Summer Fixed Wheel Revelation (Just For Cyclists)

‘Ride a fixed wheel in winter’ is – I’m told – the old British approach to training and I guess I’m traditional enough to do just that. I don’t ride to train, I ride because I enjoy riding, I enjoy riding a fixed wheel and because they’re such simple bikes, they take the winter battering very well. I tend to do 15-20 milers, and do fewer geared road and off-road miles.

However, this summer I’ve been doing one or two short (10 mile or so) fixed wheel rides a week on top of longer geared road rides and I’ve been surprised at how beneficial it’s proving. The improved fluidity in pedalling is marked; there’s something about how your legs ‘learn’ to keep turning regardless that I find they don’t unlearn when on another bike. The result’s very positive – particularly so when you’re faced with a bit of a slog like I was today – the last 10 of 40 miles were into a stiffening headwind.

It might not work for everyone, but if you’ve a fixed wheel that you can get out on, try it in summer and see.

Drugs

A bad week of tedious sinus-induced intermittently searing tooth and jaw pain. I think it’s becoming a regular event, but this time around it’s late in the year because it’s aggravated by pollen, and spring is late. As a result, today’s was the first ride for a while and it was just a short one in the Sonning Common area to see how I felt – head and legs. Pleasingly, the weather was good enough to make a spin on a fixed wheel a sensible proposition.

Riding around and going surprisingly well, it occurred to me I was riding reasonably drugged-up – painkillers galore. And … it felt good! If at least some of the drugs the professional cyclists abuse are similar, I think I’m beginning to properly understand the appeal. ‘Performance enhancing’ doesn’t have to just be in the sense of making you go faster; having pain blotted out is also going to help. It’s obvious when you think about it and, indeed, experience it, even in a limited way, but thinking back, I’d always somehow assumed the drugs were just about speed.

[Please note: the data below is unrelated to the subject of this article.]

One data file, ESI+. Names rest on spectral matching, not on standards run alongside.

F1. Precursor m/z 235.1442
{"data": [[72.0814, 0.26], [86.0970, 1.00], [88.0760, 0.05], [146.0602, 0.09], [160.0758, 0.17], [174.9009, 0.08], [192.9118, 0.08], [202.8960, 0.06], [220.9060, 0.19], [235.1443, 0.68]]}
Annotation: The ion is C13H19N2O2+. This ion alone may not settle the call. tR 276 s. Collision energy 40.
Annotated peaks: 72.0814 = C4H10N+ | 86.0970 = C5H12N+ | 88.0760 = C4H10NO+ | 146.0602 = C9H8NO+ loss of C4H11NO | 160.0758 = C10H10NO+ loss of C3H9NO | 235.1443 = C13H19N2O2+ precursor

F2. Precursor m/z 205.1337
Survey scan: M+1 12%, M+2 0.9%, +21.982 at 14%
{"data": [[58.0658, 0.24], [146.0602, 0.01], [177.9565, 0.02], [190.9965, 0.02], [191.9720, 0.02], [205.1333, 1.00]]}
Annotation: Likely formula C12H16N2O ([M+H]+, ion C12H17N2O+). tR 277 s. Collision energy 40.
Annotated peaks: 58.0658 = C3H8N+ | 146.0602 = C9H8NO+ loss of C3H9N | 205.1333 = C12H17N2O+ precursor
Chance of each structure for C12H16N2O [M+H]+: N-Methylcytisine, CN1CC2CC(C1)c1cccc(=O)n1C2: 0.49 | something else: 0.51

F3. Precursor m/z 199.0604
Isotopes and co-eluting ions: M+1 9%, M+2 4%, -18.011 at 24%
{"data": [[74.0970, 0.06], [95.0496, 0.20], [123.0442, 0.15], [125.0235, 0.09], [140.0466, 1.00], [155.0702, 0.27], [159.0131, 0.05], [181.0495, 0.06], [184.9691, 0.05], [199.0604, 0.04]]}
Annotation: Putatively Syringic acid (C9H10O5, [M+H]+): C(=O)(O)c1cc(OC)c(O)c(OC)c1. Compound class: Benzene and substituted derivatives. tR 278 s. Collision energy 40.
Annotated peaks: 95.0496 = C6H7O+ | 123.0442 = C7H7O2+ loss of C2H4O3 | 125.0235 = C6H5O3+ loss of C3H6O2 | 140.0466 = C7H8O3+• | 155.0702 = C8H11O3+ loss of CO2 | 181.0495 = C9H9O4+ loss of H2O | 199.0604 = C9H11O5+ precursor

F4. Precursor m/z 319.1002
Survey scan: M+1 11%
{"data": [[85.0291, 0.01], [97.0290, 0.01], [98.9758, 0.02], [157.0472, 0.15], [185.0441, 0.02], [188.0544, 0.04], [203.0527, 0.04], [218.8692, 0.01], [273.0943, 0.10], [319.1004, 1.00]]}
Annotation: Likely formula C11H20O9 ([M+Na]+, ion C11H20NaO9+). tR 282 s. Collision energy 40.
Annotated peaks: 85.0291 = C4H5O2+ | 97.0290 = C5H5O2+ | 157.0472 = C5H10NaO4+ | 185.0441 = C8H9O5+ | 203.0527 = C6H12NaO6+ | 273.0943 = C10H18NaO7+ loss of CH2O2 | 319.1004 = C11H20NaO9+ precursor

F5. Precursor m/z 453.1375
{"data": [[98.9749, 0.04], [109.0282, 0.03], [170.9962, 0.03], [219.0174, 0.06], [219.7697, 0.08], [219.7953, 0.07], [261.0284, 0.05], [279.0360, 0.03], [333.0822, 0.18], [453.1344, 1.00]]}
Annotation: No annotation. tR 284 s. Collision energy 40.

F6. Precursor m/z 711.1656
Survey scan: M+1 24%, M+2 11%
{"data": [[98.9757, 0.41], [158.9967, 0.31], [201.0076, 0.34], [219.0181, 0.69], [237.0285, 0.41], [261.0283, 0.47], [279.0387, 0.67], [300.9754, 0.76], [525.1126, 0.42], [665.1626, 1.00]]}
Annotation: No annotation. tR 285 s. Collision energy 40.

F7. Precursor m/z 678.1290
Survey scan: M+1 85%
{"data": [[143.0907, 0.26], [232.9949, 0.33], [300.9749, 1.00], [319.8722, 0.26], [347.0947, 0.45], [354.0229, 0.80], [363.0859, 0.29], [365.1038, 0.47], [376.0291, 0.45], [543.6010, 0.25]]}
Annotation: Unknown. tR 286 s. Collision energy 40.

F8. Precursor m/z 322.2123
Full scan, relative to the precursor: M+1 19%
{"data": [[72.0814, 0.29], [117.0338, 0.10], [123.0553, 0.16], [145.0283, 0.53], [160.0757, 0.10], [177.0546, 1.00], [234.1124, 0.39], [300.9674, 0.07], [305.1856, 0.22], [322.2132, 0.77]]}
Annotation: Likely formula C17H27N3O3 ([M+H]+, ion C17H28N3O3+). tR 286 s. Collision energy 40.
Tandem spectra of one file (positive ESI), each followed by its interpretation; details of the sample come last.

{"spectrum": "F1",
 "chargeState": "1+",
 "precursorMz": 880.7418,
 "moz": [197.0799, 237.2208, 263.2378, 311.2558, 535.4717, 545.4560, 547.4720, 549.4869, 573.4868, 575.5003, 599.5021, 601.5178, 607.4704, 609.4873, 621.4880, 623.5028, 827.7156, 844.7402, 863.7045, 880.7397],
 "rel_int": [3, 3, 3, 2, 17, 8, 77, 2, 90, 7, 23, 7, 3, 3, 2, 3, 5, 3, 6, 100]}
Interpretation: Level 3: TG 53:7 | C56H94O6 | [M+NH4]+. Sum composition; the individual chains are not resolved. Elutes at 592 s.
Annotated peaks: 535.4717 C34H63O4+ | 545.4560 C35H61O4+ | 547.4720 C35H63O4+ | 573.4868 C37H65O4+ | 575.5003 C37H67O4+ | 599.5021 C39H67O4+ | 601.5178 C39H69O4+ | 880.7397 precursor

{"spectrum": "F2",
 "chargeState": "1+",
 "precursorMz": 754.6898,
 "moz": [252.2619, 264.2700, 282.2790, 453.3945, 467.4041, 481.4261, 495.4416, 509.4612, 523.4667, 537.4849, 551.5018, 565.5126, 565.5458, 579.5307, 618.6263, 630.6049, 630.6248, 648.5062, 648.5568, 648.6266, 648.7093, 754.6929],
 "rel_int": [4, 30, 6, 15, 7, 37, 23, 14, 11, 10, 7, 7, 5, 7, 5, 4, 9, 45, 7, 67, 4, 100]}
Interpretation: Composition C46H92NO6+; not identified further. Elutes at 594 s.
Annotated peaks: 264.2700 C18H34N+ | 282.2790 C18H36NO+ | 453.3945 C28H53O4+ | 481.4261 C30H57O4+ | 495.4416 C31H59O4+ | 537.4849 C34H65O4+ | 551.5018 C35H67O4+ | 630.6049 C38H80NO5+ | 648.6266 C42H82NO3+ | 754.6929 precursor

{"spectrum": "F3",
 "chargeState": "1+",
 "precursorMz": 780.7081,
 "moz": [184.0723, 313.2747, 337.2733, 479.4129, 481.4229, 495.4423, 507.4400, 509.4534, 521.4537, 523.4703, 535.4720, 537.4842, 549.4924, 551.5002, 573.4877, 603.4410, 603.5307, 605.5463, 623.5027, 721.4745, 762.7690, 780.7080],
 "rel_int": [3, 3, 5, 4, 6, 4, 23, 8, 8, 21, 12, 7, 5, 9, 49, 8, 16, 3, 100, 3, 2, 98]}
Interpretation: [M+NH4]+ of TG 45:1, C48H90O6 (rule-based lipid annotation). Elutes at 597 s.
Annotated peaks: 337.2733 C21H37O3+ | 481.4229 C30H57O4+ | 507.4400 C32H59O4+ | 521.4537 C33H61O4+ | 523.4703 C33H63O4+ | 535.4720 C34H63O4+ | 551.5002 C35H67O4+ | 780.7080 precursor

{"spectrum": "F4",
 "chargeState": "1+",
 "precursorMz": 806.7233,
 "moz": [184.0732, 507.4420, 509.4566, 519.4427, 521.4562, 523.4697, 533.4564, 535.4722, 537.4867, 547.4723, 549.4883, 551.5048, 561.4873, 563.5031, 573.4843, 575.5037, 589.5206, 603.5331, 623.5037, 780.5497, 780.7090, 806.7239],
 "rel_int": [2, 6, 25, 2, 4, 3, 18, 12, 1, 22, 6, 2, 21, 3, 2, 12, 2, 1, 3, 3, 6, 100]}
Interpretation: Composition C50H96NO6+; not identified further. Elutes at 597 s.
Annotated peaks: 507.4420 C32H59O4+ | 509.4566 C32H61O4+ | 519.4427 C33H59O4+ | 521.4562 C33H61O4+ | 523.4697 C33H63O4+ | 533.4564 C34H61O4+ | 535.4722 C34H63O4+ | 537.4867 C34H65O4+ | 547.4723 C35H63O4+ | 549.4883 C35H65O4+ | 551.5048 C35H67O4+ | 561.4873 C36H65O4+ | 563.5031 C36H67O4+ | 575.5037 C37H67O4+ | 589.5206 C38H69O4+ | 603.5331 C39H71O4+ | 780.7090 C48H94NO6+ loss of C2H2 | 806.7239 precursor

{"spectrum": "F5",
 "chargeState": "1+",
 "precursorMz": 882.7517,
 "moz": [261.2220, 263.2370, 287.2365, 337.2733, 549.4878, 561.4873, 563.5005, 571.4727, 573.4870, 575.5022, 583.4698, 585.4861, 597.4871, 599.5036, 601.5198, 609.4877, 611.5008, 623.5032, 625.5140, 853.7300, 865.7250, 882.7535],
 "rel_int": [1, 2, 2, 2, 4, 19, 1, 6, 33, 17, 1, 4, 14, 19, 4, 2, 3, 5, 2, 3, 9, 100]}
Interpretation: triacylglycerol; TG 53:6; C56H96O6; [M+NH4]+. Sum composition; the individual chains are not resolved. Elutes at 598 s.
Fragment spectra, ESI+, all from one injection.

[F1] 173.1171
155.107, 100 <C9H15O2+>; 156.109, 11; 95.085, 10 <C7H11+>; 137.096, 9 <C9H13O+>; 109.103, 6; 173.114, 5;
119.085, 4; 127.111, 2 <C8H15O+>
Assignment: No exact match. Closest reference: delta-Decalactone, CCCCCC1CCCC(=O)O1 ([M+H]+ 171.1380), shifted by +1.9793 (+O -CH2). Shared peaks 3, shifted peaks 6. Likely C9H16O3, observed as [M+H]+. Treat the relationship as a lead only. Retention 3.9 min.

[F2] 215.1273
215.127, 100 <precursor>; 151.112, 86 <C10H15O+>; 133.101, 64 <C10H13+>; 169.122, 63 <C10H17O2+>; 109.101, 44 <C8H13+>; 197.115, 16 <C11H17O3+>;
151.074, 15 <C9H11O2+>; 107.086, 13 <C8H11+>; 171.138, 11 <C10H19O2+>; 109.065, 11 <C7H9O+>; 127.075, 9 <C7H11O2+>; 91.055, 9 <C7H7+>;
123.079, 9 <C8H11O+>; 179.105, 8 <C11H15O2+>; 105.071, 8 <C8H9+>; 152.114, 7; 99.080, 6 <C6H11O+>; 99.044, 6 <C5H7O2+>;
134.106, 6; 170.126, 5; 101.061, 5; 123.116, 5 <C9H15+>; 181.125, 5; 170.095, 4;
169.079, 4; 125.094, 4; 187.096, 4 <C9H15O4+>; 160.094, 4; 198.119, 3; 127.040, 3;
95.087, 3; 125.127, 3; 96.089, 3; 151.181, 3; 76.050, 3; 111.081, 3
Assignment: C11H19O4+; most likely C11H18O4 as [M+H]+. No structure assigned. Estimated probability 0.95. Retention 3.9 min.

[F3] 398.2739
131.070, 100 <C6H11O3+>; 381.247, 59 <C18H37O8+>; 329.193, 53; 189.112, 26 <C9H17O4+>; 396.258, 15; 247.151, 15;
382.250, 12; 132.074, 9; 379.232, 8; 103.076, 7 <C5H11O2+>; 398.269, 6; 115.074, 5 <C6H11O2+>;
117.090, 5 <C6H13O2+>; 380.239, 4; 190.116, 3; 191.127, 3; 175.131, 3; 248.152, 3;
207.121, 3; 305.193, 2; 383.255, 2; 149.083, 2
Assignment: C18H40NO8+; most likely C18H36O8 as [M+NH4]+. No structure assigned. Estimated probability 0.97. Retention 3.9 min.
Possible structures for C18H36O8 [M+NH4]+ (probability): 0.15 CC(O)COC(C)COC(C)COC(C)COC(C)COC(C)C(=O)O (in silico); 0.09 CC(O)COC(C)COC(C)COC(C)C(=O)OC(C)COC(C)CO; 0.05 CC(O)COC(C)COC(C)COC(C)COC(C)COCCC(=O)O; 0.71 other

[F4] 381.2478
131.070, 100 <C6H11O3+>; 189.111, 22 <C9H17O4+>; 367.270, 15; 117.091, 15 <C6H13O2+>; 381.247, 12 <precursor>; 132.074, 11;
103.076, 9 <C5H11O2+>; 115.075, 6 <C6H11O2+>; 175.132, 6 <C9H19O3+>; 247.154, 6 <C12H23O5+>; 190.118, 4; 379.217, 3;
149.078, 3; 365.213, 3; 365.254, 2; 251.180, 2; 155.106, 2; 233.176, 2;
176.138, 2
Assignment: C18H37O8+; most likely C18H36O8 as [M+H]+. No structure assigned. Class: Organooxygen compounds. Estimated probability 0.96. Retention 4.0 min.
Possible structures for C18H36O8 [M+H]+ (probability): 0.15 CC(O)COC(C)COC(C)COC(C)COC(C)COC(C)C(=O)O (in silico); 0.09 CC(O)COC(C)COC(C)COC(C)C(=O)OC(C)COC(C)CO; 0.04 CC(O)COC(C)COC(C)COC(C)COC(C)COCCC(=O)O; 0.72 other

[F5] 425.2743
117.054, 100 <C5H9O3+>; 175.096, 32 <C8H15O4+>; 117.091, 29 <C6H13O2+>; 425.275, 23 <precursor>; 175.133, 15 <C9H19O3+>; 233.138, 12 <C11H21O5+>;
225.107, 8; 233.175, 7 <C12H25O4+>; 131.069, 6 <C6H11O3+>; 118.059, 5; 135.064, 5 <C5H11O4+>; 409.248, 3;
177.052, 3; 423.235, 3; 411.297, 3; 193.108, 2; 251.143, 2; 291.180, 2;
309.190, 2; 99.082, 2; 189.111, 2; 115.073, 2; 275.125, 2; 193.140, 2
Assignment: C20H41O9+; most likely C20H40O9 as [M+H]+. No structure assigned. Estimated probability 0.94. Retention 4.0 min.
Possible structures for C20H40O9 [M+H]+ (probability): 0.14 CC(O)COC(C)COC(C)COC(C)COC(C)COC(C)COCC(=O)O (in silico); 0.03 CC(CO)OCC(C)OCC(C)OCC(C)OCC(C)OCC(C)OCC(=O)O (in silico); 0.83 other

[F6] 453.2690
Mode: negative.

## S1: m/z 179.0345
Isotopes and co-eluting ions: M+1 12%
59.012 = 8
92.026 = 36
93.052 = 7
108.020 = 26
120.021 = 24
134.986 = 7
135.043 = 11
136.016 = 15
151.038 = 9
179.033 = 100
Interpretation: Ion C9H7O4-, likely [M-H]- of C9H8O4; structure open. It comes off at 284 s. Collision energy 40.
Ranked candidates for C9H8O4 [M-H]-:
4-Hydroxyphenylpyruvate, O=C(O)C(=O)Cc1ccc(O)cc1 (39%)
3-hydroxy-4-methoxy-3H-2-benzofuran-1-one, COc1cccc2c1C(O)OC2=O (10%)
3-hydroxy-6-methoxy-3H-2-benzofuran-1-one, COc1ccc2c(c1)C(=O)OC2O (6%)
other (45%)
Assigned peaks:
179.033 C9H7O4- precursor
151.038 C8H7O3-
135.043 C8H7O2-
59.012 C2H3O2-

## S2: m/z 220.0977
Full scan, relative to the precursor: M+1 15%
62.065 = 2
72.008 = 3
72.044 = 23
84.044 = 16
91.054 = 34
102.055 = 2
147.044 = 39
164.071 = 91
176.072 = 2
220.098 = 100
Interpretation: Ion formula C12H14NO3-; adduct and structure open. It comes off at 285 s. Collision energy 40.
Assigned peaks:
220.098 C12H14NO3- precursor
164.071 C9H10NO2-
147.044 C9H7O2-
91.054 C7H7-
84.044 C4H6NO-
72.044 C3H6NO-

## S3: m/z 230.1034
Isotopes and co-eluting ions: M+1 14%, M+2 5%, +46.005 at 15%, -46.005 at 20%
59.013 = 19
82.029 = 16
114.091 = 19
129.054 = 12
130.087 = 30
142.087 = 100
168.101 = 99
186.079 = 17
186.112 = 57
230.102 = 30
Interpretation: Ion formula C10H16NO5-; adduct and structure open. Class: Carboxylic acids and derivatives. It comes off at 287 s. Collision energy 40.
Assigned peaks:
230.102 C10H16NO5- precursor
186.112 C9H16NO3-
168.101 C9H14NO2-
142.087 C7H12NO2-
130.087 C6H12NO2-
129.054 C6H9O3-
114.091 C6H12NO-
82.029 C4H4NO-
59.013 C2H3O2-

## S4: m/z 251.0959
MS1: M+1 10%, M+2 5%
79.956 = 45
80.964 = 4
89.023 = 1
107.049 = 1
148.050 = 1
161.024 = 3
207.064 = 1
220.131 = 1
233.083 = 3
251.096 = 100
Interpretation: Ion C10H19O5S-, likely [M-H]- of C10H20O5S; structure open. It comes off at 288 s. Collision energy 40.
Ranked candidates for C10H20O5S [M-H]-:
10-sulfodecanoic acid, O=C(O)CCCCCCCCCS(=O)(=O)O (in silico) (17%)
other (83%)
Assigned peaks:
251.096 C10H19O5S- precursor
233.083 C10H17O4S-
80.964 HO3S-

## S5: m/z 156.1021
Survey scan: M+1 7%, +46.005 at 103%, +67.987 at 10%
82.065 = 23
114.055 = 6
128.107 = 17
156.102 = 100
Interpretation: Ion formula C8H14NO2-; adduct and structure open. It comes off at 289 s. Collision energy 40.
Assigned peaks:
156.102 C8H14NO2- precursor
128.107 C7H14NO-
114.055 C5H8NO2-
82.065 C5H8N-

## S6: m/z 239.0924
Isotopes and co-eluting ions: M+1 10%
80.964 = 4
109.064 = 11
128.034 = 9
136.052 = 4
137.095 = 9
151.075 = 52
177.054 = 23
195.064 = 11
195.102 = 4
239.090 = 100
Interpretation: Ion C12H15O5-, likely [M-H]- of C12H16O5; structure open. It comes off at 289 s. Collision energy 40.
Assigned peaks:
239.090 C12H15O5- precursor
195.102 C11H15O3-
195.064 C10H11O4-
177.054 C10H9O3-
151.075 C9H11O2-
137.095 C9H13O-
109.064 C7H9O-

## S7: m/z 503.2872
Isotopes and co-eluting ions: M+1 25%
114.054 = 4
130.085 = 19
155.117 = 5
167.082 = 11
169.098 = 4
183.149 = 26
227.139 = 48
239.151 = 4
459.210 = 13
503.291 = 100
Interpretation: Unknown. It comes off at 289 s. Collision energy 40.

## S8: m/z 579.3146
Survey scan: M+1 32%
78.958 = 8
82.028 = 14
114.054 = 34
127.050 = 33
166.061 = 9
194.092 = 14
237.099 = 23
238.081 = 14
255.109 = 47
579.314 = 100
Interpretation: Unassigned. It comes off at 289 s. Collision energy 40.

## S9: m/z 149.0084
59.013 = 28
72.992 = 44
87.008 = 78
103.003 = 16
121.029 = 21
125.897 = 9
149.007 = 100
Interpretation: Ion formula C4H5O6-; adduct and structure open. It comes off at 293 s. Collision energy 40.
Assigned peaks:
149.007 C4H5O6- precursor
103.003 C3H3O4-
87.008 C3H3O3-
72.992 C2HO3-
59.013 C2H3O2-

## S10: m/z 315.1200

The next time you’re trying to judge whether the sportsperson you’re watching is drugged-up, judge in terms of pain being endured as well as outright performance.

Colours in the fields

These colours are real, not drug induced!

The Flywheel (Just For Cyclists)

This is just an aside prompted by a couple of turbo-trainer sessions and, today and yesterday, two sub-20 mile rides on a fixed wheel.

Last year I was using a fixie on the trainer, this year it’s a regular geared bike. Comparing the speeds and comparing how I feel, the significance of influence of the flywheel effect that riding a fixed wheel offers is quite apparent. This is nothing scientific, I know, but it seems to me it’s worth at least one-to-two miles an hour, everything else being equal – gear ratio, the quality of the rider and so on.

And, this week, riding a fixie out on the road, the same feeling of the bike positively working with you – if that makes any sense – really struck me as I was coming up a gentle but fairly long incline. It has to be said that riding a fixed wheel does offer quite a different, and very pleasurable, riding experience … just not one that’s ideal on very hilly terrain or windy days!

An Old Evans Fixie (Just For Cyclists)

A short-ish (and cold) ride today, on a fixie just for a change. It was lovely.